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Third-placed Unilever still a first-rate stock

Imagine a modern business tycoon standing up and declaring his or her aims to be those of 'socialising and Christianising business relations' so that the company could 'get back to that close family brotherhood that existed in the good old days'.

The bankers would freak; the analysts would re-time their sell-programme; shareholders would revolt and the other board members would call for the men in white coats. This was the declared ambition of William Lever when he explained the exercise in profit-sharing that he had embarked upon by building the model village of Port Sunlight (Sunlight Soap) near Liverpool.

But ambitions for social cohesion don't always butter many parsnips so when Lever's firm became part of an Anglo-Dutch conglomerate, Unilever, in the 1930s it wanted to be big and the aspiration for nobility, as in so many cases, took a back seat. But big Unilever certainly became, and it is now the third biggest consumer goods company in the world after Procter and Gamble (P&G) and Nestle.

The company produces and markets branded food, beverage, cleaning agents and general care products. In addition, it is the largest ice-cream producer in the world and market leader in liquid laundering detergent in emerging markets. It is a dual-listed company being quoted as Unilever NV in Rotterdam and Unilever plc in London with a combined market cap of Unilever NV and plc of €93bn and a price-to-earnings ratio of 22.

The glue that joined Lever Bros, the British soap maker, and Margarine Unie from Rotterdam in the 1930s was palm oil, the essential ingredient of both products. At one point soap and margarine chipped in 90pc of group profits. By 1980 they contributed 40pc of profits but now, of course, Unilever has more brands then you could shake a stick at, along with factories on every continent except Antarctica. Since the early 1980s the company has made a bewildering array of corporate acquisitions like Cheesebough Ponds, Ben and Jerry's, Alberto Culver, Kalina in Russia and Hindustan Unilever in India.

The company is structured into four business units: Food, Personal Care, Refreshment and Homecare. Food has sales of €14bn for 2012, having brands like Hellmann's, Knorr and Flora. Personal care has the largest sales with €18bn; some of its brands are Dove, Tre-Semme and Toni and Guy. Refreshment brands like Magnum, PG Tips and Liptons have sales revenue of €10bn. Homecare, with brands like Cif, Surf and Domestos, have worldwide revenue of €9bn. The reach of Unilever brands is impressive: Dove is sold in 70 countries; Cif in 60; Magnum and Knorr in 40. Not unlike Nestle and Diageo, Unilever has over 400 brands in total.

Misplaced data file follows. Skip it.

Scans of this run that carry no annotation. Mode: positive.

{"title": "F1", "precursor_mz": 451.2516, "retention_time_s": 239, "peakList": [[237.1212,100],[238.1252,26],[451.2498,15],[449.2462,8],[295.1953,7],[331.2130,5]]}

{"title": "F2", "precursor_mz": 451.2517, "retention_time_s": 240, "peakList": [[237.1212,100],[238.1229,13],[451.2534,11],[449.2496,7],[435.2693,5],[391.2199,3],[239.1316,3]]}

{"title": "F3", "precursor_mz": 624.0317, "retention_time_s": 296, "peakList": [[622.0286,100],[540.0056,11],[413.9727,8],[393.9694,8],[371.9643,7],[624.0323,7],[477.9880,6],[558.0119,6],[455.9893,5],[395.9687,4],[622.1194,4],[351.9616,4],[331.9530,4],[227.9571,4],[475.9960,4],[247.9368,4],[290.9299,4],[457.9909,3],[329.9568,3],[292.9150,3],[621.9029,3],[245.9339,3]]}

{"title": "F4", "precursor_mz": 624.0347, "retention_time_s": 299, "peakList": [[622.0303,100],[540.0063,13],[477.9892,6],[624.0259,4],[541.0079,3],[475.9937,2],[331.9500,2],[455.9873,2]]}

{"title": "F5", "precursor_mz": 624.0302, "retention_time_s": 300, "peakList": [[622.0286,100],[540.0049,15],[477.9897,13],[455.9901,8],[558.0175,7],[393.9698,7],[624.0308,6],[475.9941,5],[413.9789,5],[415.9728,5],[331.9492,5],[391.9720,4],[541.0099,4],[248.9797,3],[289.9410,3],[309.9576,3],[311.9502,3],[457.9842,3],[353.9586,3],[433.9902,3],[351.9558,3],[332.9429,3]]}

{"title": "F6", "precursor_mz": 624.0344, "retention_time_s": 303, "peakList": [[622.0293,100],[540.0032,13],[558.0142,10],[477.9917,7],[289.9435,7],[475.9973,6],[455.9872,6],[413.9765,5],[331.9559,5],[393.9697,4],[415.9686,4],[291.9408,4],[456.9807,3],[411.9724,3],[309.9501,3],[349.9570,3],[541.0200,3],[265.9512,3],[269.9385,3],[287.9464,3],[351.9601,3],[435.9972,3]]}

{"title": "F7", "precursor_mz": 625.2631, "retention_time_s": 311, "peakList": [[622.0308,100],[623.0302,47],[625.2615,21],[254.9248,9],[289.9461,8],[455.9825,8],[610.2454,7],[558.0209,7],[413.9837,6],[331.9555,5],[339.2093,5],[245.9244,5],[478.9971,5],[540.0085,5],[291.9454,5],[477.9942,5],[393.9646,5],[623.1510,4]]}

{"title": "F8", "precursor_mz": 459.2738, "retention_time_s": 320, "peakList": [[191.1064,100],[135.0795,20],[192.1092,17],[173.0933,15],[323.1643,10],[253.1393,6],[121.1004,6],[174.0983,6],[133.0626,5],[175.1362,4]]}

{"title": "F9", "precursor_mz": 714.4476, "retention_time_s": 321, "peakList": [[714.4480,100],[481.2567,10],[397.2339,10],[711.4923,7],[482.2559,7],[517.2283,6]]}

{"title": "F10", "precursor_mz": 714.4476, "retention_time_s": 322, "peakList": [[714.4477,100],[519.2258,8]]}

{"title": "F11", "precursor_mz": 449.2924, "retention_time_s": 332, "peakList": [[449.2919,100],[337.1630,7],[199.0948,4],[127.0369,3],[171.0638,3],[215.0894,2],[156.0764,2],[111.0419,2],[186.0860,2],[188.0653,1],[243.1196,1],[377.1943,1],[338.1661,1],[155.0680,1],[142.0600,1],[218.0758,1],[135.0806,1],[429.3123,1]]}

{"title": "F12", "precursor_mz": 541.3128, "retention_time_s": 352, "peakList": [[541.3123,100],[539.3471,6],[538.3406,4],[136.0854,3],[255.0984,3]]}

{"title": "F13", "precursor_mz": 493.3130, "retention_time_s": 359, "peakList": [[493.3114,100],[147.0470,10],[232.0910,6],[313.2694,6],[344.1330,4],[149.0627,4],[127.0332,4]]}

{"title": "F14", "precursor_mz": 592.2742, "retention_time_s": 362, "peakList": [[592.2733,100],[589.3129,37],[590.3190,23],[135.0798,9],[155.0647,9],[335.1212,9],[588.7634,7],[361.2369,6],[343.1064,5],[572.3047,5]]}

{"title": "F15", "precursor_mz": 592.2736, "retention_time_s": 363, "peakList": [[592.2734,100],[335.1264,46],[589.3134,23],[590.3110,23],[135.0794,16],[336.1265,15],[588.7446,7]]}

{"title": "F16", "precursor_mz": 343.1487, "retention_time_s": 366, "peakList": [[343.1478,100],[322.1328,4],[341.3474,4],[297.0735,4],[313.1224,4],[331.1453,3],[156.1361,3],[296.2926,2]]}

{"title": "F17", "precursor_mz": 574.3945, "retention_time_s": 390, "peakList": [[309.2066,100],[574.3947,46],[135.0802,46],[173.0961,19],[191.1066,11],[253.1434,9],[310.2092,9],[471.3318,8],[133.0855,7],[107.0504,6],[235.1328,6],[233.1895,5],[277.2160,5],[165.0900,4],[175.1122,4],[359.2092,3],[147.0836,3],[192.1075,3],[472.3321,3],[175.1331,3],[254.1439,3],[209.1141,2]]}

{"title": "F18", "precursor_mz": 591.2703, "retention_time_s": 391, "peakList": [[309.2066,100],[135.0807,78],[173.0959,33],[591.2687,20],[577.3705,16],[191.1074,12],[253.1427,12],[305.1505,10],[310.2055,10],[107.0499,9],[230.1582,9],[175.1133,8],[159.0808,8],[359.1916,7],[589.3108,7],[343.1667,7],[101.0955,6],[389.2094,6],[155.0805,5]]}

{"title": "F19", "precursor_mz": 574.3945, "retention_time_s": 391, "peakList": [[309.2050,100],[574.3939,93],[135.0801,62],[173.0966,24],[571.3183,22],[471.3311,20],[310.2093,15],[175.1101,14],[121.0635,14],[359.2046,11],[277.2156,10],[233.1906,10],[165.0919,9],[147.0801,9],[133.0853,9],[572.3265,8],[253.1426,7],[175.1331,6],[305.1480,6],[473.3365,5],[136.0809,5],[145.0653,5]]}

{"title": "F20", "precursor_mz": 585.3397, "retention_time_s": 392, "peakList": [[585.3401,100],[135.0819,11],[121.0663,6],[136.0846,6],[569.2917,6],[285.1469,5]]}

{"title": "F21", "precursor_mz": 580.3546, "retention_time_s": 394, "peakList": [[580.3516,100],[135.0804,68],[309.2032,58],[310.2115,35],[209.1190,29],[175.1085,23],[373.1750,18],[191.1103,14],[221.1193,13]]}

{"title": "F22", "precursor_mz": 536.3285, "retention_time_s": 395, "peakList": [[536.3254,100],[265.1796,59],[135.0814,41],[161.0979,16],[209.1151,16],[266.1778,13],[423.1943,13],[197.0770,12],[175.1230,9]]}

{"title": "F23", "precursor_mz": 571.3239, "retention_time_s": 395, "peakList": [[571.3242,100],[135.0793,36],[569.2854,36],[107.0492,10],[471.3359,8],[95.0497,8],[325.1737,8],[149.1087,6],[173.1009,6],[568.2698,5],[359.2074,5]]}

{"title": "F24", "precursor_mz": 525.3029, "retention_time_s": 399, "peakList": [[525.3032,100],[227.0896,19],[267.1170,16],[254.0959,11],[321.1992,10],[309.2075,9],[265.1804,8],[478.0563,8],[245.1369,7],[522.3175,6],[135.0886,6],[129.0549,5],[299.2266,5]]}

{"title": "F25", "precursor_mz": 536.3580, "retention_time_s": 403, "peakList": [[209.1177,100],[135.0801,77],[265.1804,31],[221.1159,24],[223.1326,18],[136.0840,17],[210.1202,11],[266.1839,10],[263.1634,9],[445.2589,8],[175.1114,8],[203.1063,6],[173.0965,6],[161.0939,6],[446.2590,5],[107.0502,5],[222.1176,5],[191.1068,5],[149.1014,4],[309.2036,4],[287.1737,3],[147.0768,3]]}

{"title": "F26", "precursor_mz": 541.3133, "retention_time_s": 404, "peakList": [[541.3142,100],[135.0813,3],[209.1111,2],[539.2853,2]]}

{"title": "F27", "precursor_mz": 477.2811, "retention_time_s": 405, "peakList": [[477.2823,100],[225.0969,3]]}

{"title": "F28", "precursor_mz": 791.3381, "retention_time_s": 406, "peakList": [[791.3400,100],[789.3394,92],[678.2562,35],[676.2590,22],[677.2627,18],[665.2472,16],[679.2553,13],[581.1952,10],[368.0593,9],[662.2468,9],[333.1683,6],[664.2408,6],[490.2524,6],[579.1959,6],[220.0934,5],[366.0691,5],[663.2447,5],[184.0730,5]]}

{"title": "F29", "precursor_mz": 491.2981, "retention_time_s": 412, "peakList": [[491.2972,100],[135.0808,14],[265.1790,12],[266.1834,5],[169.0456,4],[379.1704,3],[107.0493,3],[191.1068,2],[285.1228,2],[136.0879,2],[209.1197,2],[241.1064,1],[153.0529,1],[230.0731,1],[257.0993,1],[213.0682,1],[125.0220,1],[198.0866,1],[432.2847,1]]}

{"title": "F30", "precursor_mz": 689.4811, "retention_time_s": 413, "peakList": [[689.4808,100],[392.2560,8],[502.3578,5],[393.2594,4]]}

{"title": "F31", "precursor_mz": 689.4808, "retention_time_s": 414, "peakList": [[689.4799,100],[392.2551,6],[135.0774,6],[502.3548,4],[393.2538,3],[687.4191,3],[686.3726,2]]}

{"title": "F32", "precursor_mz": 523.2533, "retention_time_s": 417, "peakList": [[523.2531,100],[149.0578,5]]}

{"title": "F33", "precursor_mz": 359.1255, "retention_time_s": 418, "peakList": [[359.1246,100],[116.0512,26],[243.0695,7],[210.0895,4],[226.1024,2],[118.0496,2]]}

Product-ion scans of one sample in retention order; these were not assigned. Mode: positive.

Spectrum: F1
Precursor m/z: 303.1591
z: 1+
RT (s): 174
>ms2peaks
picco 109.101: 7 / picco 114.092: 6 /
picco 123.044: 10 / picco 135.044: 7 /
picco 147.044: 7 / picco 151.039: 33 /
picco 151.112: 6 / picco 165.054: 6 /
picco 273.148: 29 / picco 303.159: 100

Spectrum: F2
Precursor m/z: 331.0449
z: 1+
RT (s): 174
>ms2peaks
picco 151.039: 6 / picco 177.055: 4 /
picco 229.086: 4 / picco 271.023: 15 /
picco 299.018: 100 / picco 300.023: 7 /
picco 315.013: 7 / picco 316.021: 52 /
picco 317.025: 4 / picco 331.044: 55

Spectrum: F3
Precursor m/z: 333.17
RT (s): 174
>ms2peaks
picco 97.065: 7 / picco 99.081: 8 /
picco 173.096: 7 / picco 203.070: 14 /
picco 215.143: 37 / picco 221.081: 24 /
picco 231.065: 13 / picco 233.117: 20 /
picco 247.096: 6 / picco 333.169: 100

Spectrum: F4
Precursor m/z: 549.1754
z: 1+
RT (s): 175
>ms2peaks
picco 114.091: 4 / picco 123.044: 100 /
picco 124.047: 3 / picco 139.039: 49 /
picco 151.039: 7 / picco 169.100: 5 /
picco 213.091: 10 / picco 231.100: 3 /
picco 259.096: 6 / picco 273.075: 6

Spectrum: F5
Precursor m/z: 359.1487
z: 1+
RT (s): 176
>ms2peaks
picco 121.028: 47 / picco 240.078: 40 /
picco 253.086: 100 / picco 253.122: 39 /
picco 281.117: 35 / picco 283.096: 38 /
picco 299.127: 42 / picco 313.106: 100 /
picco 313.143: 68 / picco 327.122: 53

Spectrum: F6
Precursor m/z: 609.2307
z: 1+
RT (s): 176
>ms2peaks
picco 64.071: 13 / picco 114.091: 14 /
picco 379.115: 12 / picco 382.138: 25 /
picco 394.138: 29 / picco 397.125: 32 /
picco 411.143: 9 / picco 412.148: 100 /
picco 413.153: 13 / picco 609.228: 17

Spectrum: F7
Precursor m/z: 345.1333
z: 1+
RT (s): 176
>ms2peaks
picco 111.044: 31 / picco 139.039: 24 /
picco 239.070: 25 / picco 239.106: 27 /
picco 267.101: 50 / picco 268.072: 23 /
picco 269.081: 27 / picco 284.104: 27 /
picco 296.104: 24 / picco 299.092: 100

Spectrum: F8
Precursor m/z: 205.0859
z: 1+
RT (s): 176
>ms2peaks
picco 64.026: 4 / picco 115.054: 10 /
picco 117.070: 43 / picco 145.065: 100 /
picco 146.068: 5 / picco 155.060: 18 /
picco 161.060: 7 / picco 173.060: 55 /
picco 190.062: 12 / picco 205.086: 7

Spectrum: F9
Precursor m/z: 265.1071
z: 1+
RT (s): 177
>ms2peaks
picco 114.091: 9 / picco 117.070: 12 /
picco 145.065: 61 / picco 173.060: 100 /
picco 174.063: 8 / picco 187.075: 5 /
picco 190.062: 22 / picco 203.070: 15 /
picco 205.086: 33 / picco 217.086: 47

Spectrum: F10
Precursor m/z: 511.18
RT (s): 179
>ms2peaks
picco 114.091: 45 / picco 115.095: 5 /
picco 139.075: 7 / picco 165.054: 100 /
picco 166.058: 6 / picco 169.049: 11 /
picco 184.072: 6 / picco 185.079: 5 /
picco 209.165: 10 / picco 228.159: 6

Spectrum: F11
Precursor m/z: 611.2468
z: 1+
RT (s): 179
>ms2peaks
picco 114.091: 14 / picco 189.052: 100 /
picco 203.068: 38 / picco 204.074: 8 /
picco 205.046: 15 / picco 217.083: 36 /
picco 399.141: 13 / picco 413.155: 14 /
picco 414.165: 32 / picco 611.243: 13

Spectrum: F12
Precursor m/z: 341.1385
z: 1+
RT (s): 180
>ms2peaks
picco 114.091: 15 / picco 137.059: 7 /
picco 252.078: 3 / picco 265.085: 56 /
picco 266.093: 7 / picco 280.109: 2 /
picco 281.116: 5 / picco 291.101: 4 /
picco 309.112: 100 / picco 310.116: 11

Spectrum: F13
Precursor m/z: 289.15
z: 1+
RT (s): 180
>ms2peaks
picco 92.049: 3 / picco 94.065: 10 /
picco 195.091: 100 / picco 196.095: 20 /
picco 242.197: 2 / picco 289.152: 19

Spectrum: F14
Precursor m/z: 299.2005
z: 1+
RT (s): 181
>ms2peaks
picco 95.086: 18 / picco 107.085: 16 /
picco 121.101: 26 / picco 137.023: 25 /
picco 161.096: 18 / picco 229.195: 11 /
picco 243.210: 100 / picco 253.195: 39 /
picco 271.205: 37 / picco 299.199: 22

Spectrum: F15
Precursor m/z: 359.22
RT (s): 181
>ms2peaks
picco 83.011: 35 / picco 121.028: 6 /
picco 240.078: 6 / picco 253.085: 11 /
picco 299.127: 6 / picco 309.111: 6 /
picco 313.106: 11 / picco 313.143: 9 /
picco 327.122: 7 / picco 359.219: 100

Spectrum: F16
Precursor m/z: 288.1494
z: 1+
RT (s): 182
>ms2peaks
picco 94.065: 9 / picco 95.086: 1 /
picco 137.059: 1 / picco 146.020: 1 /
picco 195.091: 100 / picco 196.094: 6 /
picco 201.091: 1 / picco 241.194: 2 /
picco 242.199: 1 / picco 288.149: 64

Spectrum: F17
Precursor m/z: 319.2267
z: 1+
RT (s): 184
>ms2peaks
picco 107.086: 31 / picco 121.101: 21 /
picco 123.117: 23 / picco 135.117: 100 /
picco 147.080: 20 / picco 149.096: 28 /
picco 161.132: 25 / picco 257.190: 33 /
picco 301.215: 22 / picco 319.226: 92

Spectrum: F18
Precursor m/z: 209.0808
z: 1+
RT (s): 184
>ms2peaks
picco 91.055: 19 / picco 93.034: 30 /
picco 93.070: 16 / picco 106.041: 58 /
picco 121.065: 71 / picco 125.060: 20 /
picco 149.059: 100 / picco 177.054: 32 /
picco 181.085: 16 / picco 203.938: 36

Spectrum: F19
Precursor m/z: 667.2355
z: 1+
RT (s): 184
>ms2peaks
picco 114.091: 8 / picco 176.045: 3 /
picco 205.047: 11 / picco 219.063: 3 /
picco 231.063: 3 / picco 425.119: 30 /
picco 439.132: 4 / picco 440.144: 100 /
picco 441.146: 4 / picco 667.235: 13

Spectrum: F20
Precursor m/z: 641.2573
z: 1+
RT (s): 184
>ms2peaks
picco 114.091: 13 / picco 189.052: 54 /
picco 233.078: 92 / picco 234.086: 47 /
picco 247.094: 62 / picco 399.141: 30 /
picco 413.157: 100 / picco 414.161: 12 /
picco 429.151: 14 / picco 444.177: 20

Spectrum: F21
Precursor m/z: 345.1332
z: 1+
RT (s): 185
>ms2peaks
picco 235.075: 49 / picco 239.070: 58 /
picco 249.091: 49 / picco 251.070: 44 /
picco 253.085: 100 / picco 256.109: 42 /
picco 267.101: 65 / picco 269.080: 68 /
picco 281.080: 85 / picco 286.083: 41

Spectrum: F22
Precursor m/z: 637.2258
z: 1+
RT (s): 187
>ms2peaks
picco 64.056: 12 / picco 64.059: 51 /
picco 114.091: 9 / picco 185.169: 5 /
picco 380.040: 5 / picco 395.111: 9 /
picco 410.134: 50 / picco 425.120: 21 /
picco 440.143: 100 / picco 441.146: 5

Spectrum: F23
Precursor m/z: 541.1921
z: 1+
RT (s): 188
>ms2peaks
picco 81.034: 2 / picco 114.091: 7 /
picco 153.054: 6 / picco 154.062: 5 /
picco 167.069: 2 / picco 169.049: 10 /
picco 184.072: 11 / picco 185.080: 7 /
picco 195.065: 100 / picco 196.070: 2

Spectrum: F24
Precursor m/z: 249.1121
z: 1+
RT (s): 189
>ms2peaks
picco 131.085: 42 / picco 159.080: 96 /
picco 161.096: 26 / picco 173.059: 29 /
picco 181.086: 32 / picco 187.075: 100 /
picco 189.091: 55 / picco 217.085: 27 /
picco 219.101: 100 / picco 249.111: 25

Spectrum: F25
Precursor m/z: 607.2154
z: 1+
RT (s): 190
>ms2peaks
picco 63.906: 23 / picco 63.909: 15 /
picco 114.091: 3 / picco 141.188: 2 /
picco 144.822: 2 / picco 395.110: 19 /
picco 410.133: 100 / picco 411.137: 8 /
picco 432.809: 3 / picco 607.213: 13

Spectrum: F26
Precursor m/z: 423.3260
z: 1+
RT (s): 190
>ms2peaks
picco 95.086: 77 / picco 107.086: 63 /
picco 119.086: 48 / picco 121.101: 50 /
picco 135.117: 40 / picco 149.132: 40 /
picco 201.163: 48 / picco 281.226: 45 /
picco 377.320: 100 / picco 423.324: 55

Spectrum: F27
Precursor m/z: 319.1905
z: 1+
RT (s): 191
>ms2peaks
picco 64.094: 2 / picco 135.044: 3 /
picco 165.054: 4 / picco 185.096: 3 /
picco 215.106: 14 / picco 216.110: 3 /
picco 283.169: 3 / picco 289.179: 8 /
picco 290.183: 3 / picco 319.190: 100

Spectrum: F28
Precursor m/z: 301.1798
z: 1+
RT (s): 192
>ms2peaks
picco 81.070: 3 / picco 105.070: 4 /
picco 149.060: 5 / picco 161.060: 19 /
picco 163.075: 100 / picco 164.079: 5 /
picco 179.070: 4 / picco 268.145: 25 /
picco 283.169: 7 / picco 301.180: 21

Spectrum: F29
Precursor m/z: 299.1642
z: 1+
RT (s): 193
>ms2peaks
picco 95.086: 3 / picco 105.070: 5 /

Unilever is one of the largest media buyers in the world, spending €6bn per annum on advertising and promotions. This enormous spend reflects the competitive environment of the consumer goods industry with the group competing with the likes of Mars, Henkel, Nestle and Reckitts.

Its strategy has proved successful with sales of €51bn, and net income of €4.5bn, up 10pc.

Emerging markets is the prime engine of growth accounting for 55pc of total sales. Europe has 27pc of total sales, but growth is static, with the company citing southern Europe as 'challenging'. The €90m fine for price-fixing by the EU in 2011 may have inhibited price increases.

The Americas have sales of €17bn, up from €15bn due to strong growth in Latin America, particularly Brazil and Argentina. Asia, the Middle East and Africa showed increased sales from €18bn to €20bn with China, India, Indonesia and Thailand showing double- digit growth. The shares are trading at €32, just below its all-time high of €33 but up from their yearly low of €24.55, (see graph) so they are not cheap.

However, they could be relatively attractive when compared with their international peer group. Their strong presence in emerging markets is a definite plus. All in all it's a long way from those days in Port Sunlight.

Dr John Lynch is a former chairman of CIE. Nothing published in this section should be taken as a recommendation, either implicit or explicit, to buy or sell any of the shares mentioned.

Irish Independent